Researchers say that eating whole grain can reduce the risk of pre-diabetes, the precursor to the dreaded diabetes.
American Diabetes association has estimated that one in four Americans who are older than 20 years have pre-diabetes and one-quarter of pre-diabetics eventually develop diabetes.
Tina Wirstrom from Karolinska University Hospital, Sweden said that pre-diabetes is gaining importance since their numbers are increasing. Earlier studies have associated reduction in the risk of developing diabetes to consumption of whole grains.
This new study links consumption of whole grains to the precursor of diabetes. Whole grains have full kernels and include oatmeal, popcorn, brown rice and whole wheat which are a part of the dietary take of most Swedes.
Approximately 5,477 residents of Stockholm aged 35 to 56 years participated in the study. They did not have diabetes and maintained diaries about their food and quantities of whole and refined grains consumed. Researchers measured their blood glucose levels after 10 years.
In all, one in ten patients became pre-diabetic and one in 33 became diabetic. According to the observations of the study, Swedish residents who ate food containing more than 59 gms of whole grains per day were 27 percent less likely to develop pre-diabetes compared to residents who ate 30 gms of whole grains or lesser.This association was stronger in men while there was no difference evident in patients who had increased risk of developing diabetes due to genetic inheritance.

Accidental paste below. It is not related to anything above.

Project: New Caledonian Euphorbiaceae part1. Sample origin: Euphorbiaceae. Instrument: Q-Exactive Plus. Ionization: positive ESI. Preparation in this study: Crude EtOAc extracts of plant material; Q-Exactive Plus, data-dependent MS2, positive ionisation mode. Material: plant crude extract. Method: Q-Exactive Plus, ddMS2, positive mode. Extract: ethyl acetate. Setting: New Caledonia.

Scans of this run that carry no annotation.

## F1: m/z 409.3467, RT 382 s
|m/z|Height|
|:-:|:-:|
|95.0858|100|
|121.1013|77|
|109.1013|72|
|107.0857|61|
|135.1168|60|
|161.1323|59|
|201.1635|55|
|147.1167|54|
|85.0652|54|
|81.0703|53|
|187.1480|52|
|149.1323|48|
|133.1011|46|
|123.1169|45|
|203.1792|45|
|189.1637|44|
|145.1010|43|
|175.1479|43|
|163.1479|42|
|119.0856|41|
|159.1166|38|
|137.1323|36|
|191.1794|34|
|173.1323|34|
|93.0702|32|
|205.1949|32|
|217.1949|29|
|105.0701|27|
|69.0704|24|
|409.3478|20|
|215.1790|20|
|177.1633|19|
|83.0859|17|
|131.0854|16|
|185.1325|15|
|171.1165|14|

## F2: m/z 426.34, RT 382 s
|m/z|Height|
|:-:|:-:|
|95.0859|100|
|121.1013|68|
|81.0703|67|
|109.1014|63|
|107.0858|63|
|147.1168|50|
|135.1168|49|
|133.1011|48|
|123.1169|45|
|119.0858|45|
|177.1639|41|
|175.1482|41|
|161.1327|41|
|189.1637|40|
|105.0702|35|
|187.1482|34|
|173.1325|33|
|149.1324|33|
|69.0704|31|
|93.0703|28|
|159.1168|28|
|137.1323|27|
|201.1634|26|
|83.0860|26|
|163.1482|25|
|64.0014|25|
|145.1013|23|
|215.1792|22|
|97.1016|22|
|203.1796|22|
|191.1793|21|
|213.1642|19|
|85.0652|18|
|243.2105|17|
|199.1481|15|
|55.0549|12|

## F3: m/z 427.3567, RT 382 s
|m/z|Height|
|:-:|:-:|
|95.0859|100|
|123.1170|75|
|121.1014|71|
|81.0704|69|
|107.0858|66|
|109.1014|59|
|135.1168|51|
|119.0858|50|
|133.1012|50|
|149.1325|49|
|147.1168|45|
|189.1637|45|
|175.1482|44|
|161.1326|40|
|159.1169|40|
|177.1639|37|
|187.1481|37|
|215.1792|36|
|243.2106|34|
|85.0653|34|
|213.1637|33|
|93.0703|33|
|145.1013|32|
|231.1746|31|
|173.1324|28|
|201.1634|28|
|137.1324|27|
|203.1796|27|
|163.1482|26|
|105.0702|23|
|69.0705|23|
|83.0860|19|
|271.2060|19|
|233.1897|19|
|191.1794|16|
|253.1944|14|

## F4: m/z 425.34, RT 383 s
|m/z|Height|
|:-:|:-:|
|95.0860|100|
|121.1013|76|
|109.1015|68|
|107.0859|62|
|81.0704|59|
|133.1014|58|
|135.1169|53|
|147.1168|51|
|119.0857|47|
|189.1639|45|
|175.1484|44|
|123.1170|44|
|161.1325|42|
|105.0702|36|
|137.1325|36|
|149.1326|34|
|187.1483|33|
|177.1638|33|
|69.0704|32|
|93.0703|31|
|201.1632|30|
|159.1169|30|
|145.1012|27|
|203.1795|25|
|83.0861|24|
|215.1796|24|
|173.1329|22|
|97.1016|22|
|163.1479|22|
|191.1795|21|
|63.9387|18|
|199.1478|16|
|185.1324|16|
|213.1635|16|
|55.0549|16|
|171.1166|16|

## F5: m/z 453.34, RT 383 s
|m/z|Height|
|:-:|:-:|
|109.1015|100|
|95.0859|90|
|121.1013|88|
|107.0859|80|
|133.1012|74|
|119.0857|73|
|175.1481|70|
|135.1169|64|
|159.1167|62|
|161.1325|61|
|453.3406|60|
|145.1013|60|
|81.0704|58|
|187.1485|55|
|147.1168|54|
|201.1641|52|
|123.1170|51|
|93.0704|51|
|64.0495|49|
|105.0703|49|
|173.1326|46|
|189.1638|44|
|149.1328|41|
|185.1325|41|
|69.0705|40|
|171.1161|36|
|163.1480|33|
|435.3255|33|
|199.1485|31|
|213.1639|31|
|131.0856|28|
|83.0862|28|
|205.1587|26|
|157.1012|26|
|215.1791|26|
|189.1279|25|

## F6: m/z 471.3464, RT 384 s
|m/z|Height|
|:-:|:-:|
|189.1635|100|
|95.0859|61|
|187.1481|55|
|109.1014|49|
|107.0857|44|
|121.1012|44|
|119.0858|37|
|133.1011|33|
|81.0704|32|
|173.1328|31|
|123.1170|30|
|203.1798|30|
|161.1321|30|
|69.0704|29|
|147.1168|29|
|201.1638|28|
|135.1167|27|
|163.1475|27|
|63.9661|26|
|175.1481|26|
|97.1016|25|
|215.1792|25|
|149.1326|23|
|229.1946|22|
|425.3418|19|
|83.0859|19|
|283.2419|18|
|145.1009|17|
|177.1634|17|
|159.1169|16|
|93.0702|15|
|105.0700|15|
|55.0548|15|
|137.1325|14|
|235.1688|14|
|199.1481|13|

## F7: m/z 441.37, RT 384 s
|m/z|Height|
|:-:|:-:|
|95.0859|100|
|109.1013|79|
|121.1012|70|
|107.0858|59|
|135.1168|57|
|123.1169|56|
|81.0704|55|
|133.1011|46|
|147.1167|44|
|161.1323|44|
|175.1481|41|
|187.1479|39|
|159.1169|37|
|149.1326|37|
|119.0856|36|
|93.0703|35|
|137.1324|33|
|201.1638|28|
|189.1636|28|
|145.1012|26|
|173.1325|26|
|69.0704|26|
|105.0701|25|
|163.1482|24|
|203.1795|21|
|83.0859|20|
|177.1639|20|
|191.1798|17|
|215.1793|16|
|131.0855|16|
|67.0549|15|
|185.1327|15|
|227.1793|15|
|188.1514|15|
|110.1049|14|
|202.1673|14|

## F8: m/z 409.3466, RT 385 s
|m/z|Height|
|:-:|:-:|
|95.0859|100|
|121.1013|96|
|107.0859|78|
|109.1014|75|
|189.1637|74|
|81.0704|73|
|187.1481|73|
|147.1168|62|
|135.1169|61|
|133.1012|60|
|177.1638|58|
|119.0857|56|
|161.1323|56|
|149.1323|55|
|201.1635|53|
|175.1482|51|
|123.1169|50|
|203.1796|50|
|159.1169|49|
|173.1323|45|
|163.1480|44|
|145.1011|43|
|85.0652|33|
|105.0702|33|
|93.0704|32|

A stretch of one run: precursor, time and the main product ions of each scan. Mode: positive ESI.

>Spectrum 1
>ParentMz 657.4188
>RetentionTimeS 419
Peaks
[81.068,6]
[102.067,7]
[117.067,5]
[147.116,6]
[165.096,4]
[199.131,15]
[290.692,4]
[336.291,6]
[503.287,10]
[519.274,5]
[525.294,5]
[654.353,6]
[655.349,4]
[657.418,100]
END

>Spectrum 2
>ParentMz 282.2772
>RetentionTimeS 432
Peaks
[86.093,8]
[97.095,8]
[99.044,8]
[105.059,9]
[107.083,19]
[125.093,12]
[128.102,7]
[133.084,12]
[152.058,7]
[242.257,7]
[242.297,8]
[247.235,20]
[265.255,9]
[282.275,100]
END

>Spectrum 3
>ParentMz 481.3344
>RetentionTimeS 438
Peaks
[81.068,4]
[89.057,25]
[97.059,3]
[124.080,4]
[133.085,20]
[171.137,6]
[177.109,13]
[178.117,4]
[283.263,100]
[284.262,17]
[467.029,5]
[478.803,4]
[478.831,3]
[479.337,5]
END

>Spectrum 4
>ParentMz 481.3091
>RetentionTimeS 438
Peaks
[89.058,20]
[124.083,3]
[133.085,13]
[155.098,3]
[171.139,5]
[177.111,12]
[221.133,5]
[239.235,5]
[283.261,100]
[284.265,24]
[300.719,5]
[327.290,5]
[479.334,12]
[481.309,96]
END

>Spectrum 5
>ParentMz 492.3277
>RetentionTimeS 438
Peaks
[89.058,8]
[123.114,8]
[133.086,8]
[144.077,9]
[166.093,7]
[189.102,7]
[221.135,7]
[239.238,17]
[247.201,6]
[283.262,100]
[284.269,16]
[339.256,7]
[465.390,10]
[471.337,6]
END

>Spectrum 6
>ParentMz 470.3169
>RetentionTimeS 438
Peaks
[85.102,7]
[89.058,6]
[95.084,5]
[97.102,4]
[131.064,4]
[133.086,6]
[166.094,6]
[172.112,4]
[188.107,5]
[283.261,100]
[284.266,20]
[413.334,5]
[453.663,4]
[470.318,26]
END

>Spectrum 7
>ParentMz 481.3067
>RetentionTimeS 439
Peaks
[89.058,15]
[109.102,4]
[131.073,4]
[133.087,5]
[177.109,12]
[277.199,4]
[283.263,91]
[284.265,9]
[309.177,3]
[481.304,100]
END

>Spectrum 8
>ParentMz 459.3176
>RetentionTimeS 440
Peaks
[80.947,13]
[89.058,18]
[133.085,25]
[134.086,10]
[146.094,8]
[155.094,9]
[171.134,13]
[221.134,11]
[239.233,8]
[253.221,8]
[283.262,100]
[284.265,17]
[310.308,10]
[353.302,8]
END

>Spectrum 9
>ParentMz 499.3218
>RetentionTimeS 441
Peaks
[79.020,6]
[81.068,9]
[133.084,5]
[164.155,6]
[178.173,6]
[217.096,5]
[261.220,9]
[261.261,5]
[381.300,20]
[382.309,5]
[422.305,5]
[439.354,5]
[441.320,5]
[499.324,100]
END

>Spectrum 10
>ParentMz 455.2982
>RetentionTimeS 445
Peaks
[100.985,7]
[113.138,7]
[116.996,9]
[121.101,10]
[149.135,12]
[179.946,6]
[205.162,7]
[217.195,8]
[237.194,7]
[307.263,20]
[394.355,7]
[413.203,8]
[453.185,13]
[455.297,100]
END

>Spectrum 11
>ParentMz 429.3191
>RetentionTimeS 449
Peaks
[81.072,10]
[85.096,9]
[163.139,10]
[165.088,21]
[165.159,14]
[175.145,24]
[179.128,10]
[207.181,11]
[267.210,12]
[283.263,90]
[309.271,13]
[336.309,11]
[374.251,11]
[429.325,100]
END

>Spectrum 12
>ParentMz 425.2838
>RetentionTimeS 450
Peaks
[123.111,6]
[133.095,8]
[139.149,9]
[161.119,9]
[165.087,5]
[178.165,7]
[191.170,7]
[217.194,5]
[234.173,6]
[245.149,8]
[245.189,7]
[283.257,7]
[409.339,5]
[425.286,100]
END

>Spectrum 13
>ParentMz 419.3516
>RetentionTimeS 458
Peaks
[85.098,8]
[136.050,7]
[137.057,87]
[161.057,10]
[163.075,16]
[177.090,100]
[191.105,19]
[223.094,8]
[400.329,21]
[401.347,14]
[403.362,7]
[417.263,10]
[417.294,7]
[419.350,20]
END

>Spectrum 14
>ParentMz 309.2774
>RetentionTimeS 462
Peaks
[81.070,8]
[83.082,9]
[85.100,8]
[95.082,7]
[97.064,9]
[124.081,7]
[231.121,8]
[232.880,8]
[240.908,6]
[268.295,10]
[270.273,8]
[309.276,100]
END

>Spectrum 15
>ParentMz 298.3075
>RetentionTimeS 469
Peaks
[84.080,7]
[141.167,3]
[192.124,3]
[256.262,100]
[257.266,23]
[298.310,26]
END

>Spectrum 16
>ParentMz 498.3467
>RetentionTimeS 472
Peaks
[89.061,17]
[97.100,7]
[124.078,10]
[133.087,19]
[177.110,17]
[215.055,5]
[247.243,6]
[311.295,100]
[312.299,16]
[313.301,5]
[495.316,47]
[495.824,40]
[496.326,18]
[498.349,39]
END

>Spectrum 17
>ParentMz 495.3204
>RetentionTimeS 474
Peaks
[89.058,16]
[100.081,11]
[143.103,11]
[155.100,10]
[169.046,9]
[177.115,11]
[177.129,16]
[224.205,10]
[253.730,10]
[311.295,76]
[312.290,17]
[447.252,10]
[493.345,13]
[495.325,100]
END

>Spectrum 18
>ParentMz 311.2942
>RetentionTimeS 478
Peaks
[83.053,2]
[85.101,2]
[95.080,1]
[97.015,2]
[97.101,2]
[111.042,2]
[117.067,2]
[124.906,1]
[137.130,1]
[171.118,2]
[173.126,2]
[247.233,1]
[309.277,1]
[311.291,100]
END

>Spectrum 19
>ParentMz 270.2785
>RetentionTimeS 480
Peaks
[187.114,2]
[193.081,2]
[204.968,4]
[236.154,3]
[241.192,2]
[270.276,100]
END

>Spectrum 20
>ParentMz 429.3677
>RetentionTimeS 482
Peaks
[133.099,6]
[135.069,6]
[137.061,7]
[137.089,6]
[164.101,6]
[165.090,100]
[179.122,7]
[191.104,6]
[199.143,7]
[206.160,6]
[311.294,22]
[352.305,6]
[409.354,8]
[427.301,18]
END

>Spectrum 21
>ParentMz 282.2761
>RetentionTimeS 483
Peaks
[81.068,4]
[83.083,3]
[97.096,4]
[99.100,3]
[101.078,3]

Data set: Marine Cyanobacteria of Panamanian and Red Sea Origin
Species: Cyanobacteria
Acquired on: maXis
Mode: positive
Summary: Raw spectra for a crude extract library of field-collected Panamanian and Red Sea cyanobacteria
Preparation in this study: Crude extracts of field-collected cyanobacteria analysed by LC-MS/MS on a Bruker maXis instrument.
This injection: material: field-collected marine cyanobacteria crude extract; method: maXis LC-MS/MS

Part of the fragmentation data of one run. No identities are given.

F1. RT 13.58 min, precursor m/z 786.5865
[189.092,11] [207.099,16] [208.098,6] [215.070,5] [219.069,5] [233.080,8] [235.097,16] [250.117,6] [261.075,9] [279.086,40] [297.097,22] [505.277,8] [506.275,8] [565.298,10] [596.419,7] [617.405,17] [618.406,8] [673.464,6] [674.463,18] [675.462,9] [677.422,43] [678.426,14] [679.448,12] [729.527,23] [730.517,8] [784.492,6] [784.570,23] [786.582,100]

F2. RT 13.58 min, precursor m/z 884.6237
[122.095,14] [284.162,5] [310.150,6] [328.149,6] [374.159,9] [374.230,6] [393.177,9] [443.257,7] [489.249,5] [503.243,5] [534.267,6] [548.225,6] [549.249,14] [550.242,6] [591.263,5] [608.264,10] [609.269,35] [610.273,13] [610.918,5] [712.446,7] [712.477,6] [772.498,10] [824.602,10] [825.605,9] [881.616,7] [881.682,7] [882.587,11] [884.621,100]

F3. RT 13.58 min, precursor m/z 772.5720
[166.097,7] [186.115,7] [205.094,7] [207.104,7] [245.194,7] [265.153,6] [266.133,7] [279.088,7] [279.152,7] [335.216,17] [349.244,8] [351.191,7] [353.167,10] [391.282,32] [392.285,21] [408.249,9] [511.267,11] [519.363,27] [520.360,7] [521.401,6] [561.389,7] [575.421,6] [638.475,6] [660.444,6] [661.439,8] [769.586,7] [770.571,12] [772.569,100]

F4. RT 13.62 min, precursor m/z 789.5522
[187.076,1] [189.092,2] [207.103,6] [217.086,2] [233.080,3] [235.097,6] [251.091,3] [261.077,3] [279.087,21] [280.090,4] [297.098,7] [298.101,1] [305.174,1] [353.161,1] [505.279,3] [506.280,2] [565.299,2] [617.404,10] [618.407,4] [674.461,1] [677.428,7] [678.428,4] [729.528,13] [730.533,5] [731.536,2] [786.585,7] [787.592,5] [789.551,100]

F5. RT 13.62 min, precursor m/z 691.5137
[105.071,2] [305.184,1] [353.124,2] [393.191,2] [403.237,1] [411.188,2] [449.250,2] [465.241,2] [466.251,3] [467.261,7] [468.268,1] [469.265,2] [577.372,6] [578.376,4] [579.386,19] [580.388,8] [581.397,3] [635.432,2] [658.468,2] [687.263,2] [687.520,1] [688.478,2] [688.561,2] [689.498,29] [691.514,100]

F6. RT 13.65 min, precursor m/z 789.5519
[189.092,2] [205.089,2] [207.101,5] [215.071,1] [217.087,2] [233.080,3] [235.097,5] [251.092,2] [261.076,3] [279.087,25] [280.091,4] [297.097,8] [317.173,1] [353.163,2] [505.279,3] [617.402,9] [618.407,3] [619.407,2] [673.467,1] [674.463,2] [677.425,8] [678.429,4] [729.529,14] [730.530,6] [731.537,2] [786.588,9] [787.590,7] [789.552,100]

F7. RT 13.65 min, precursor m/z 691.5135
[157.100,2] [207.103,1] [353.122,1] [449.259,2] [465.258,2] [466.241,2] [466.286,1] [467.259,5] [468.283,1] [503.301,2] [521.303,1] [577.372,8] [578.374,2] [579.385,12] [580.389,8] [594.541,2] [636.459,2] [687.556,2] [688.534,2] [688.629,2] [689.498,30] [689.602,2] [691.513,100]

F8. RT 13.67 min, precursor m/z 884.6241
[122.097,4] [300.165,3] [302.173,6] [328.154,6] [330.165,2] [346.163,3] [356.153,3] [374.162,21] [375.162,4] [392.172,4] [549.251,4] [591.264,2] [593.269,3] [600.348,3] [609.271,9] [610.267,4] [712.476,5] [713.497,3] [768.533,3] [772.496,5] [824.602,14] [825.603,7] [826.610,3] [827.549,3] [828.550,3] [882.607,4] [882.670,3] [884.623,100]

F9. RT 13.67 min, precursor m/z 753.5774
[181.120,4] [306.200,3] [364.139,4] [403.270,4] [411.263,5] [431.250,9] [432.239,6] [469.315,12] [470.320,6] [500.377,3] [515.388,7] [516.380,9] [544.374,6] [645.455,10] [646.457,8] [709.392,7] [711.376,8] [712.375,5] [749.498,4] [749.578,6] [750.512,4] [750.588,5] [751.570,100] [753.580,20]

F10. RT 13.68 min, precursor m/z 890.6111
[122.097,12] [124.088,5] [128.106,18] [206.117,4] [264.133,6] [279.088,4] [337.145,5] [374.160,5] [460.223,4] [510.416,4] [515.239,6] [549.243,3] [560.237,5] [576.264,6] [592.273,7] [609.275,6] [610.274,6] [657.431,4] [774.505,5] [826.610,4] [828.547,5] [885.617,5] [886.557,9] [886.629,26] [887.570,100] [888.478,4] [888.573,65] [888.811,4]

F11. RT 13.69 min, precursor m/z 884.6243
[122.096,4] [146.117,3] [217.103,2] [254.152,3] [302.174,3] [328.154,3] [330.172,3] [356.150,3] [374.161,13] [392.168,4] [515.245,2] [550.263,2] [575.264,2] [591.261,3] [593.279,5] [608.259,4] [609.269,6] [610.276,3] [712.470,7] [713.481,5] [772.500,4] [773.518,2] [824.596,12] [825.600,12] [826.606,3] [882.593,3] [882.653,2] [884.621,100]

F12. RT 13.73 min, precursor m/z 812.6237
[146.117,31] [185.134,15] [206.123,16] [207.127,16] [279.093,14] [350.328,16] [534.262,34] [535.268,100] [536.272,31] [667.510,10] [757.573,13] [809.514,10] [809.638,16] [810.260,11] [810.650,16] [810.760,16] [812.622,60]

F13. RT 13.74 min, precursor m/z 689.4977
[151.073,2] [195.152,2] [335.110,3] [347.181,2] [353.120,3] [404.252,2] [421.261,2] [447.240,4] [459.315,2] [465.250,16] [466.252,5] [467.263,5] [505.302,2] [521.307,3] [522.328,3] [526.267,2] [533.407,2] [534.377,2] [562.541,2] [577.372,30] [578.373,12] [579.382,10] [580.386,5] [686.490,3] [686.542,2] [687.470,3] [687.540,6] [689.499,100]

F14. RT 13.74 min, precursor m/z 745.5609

The study held little relevance to US citizens since Swedes get most of their grains from whole-grains while Americans get most of theirs from refined wheat. Many foods are available with claims of having whole grains but they also get along extra calories, fats and carbohydrates which can cause more harm than good by turning into a risk factor for developing diabetes.
Americans should try to switch over from refined grains to whole grains instead of adding whole grains on top of refined grains which will result in over-consumption of carbohydrates and calories.
Another study suggested losing weight to be an important factor for people with pre-diabetes to revert to their normal sugar levels.